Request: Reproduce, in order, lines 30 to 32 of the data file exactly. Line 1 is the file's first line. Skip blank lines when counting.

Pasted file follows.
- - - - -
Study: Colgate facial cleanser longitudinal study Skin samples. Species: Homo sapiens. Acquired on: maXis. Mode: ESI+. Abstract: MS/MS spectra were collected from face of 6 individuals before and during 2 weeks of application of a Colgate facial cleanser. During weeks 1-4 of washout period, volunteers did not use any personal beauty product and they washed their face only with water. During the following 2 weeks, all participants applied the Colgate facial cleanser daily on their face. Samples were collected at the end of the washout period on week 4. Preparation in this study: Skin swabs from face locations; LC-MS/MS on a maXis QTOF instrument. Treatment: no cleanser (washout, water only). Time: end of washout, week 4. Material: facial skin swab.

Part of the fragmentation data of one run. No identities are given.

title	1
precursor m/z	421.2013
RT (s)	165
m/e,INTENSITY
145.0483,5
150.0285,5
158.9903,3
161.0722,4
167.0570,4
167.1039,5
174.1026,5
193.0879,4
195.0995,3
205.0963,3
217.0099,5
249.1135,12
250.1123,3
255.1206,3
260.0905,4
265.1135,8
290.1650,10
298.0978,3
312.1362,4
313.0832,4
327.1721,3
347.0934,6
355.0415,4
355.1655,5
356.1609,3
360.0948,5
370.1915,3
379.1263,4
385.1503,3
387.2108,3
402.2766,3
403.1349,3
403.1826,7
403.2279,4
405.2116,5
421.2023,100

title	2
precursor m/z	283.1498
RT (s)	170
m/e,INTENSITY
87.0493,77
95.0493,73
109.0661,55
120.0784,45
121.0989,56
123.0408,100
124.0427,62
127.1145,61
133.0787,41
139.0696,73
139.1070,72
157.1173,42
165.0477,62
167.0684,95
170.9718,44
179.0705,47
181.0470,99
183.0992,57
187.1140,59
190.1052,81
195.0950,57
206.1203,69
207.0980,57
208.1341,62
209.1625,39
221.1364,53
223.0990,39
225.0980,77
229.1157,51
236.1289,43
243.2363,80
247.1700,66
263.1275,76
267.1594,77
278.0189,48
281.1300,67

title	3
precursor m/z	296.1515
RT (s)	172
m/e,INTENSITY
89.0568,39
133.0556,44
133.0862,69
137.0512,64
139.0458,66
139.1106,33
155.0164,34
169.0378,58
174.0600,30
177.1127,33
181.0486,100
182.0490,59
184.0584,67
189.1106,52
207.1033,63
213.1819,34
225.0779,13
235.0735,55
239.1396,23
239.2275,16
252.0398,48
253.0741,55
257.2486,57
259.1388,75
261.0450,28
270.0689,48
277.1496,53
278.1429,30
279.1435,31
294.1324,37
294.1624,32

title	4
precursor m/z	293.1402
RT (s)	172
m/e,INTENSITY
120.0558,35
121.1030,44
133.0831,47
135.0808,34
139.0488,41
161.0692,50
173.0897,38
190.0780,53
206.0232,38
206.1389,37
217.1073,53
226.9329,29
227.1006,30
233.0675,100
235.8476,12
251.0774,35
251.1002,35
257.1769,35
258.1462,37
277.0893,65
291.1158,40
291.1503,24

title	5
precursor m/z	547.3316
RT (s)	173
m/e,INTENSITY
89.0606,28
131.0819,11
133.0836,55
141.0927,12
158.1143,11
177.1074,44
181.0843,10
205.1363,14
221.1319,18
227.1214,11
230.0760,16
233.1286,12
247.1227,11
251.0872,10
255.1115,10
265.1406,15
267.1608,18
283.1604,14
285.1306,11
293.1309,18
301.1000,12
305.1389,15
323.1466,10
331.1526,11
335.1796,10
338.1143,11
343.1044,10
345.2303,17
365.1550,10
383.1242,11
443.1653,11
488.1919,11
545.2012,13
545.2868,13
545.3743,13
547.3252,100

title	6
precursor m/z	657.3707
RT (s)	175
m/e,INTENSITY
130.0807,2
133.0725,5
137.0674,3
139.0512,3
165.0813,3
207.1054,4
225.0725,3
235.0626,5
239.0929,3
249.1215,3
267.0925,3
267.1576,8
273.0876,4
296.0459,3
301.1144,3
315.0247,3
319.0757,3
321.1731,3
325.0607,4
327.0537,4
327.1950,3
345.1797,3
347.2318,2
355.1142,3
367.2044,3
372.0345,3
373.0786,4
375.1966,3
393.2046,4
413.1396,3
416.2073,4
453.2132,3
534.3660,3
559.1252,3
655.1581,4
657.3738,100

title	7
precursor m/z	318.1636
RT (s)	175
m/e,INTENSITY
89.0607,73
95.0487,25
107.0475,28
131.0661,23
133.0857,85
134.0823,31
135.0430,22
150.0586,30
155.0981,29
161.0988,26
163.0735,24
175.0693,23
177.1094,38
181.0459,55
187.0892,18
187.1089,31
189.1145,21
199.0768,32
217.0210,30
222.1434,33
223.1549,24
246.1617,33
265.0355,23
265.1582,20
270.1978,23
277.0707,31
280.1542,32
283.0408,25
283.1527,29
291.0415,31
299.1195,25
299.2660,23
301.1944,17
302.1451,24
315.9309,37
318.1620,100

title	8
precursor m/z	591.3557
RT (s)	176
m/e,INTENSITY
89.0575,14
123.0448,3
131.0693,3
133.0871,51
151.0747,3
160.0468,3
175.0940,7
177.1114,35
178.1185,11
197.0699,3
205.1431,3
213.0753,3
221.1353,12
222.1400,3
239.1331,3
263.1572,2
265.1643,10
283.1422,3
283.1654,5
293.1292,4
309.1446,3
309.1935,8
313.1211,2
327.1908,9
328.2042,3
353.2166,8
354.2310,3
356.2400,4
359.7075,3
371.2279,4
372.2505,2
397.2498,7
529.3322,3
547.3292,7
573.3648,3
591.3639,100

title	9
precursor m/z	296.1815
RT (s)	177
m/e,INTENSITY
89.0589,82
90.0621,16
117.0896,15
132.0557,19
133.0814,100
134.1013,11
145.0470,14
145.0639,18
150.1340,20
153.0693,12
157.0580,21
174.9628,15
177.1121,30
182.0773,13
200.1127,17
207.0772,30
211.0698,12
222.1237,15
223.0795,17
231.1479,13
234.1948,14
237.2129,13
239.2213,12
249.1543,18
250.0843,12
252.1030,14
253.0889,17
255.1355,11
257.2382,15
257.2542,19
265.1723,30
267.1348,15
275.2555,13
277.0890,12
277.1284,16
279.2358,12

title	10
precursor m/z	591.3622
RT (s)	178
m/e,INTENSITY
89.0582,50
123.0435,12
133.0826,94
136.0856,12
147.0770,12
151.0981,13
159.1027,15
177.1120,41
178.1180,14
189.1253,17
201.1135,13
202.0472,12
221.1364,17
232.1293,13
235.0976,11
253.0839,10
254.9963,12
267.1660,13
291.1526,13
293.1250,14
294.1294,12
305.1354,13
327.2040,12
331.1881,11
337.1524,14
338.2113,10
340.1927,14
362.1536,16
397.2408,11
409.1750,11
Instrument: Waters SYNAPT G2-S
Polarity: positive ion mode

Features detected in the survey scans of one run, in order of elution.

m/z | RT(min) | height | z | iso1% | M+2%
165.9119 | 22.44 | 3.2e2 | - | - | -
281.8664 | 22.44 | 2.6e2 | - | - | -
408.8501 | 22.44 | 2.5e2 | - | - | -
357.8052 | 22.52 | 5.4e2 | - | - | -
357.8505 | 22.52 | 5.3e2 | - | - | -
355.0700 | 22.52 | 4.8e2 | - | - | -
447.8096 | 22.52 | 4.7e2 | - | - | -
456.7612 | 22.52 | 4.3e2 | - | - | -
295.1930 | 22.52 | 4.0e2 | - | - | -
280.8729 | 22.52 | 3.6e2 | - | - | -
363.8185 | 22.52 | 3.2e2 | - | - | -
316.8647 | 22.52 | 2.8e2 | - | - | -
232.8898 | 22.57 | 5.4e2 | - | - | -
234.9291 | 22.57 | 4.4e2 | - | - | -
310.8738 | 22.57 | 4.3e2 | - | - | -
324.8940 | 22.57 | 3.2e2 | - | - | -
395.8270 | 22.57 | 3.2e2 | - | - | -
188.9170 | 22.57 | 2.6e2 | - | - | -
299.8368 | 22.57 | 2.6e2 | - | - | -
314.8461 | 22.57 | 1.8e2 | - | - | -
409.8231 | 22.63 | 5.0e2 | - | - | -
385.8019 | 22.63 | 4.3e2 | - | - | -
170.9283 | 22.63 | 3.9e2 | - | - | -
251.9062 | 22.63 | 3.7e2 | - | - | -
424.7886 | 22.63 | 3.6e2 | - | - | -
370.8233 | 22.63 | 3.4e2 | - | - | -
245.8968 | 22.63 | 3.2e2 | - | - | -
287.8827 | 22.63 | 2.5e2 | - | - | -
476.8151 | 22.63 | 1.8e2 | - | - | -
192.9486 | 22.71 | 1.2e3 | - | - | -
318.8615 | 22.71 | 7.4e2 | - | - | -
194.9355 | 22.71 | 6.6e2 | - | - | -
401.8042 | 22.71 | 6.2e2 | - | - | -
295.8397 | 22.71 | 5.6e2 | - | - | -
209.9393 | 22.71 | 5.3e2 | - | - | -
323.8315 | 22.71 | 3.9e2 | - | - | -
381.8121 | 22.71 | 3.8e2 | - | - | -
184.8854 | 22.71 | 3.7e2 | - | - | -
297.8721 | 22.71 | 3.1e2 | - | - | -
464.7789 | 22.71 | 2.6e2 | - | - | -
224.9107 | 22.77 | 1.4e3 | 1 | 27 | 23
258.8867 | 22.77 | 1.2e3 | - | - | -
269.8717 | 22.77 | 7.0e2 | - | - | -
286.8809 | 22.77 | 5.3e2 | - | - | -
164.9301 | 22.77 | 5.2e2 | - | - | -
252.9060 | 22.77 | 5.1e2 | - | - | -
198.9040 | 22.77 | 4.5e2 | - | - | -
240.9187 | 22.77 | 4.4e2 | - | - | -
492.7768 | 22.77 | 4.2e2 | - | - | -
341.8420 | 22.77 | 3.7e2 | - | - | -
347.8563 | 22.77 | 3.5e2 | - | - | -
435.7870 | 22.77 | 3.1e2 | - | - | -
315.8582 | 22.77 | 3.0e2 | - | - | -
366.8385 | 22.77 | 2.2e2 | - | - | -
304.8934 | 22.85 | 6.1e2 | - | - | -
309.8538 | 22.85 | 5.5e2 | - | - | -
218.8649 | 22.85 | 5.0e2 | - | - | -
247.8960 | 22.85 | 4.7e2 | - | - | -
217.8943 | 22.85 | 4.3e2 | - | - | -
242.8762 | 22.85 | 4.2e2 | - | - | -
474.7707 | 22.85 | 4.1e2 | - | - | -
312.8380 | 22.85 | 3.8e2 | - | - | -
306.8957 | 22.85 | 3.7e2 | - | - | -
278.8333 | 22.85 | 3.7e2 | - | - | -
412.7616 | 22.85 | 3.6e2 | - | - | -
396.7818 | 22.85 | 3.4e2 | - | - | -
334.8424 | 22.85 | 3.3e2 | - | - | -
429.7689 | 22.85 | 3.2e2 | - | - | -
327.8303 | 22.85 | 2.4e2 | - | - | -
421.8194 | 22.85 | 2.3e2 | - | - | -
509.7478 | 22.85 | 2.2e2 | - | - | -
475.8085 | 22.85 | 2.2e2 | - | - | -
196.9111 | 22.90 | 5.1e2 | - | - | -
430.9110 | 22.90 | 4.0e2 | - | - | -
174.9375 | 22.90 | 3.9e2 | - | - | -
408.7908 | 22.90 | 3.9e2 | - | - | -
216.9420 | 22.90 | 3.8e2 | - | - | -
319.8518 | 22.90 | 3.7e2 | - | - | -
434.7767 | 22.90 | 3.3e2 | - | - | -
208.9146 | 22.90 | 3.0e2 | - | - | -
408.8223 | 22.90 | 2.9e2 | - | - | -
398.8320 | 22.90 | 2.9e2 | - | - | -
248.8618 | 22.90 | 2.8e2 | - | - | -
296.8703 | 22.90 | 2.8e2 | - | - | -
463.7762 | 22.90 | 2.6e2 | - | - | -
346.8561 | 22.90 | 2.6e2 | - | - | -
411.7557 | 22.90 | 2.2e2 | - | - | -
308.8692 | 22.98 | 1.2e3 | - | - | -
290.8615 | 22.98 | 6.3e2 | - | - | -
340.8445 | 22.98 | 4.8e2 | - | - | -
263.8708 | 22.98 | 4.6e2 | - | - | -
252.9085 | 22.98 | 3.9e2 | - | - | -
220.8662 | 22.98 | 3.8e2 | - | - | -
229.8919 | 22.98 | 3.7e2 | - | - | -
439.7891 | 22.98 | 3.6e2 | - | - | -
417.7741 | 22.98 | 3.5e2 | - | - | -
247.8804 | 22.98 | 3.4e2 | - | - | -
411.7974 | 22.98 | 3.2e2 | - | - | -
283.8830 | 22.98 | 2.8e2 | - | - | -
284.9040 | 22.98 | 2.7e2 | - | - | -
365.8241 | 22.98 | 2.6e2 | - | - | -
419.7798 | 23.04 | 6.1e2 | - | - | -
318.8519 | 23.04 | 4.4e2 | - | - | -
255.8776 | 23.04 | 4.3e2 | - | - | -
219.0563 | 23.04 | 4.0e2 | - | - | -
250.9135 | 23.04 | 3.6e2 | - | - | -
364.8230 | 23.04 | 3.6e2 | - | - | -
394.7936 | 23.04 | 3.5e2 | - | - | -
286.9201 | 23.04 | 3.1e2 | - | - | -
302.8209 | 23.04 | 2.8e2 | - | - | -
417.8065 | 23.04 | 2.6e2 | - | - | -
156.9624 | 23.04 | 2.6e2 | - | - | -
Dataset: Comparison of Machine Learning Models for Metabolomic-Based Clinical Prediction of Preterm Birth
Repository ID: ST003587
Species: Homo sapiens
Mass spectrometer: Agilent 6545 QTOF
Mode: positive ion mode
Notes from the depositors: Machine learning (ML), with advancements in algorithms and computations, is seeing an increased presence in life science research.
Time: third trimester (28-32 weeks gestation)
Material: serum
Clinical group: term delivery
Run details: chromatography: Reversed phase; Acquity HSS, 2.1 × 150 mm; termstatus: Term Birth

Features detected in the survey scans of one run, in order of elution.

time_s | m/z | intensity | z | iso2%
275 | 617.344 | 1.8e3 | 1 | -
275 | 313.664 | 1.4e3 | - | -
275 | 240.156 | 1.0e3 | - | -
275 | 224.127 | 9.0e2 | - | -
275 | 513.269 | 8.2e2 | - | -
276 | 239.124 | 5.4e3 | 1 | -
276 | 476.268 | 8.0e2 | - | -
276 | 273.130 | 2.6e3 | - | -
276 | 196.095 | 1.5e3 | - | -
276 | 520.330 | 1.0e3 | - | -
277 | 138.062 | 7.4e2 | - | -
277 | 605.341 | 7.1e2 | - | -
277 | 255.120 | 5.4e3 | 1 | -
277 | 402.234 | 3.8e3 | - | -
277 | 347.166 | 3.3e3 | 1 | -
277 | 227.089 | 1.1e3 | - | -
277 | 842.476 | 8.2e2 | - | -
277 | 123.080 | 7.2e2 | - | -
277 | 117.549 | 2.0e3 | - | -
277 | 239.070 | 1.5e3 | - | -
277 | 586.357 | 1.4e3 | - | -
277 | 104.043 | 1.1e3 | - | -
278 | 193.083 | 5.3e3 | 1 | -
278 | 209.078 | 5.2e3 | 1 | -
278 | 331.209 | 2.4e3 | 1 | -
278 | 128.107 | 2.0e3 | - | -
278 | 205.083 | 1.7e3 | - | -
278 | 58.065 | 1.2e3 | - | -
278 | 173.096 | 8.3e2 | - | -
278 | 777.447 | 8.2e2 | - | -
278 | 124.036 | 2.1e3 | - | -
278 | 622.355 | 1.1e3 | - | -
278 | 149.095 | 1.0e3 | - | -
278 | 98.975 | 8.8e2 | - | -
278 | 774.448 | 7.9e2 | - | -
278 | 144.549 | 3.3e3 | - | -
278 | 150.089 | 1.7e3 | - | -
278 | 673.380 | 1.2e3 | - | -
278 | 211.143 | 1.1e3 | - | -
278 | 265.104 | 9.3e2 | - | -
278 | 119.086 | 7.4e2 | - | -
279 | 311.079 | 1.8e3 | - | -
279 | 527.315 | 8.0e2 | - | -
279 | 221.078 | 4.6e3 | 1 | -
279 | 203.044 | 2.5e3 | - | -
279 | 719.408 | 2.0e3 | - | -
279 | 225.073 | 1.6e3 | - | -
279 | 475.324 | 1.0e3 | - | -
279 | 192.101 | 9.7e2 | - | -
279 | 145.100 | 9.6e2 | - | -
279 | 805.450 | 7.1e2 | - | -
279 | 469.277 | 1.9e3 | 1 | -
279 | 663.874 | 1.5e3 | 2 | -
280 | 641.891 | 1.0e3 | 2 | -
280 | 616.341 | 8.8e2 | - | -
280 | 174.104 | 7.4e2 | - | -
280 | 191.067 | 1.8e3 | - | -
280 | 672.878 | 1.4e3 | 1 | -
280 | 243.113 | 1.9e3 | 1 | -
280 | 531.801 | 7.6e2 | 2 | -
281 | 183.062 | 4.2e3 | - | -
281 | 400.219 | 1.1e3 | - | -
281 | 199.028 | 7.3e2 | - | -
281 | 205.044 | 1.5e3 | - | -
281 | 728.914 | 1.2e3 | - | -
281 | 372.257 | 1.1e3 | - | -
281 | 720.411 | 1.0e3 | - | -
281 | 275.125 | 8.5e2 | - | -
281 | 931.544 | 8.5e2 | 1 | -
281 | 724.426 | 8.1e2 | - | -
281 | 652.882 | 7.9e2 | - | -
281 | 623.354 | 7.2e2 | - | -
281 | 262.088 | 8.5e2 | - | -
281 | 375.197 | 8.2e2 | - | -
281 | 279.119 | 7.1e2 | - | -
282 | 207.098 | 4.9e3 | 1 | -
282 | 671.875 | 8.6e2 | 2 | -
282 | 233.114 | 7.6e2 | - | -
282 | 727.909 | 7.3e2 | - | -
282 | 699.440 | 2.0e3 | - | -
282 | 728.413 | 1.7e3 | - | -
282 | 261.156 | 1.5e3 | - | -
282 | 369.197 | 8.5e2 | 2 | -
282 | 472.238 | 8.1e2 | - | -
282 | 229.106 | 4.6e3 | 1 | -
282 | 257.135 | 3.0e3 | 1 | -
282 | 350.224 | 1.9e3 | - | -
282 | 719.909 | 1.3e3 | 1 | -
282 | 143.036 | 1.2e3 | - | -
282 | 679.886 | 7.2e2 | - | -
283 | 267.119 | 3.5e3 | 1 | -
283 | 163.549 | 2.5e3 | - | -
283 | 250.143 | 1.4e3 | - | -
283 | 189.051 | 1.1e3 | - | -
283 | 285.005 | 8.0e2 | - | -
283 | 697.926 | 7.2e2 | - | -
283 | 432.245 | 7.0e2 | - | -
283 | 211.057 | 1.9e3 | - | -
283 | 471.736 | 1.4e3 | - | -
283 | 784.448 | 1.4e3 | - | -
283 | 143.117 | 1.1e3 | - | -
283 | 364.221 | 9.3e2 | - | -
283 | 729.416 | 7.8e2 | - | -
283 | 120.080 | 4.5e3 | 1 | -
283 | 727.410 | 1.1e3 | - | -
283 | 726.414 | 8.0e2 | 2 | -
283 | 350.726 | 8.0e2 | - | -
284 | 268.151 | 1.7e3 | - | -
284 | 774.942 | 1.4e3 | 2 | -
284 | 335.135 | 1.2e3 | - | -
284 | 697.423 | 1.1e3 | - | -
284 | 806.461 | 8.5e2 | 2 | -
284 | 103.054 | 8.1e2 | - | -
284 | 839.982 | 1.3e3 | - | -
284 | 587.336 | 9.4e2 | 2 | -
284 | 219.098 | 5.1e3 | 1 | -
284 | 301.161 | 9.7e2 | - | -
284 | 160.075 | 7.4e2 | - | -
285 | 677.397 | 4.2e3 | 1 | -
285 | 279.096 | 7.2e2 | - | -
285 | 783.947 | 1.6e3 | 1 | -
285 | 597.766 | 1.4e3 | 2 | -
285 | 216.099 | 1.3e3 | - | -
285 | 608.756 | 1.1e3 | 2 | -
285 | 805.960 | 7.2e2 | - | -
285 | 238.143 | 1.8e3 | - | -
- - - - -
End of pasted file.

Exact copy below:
355.1655,5
356.1609,3
360.0948,5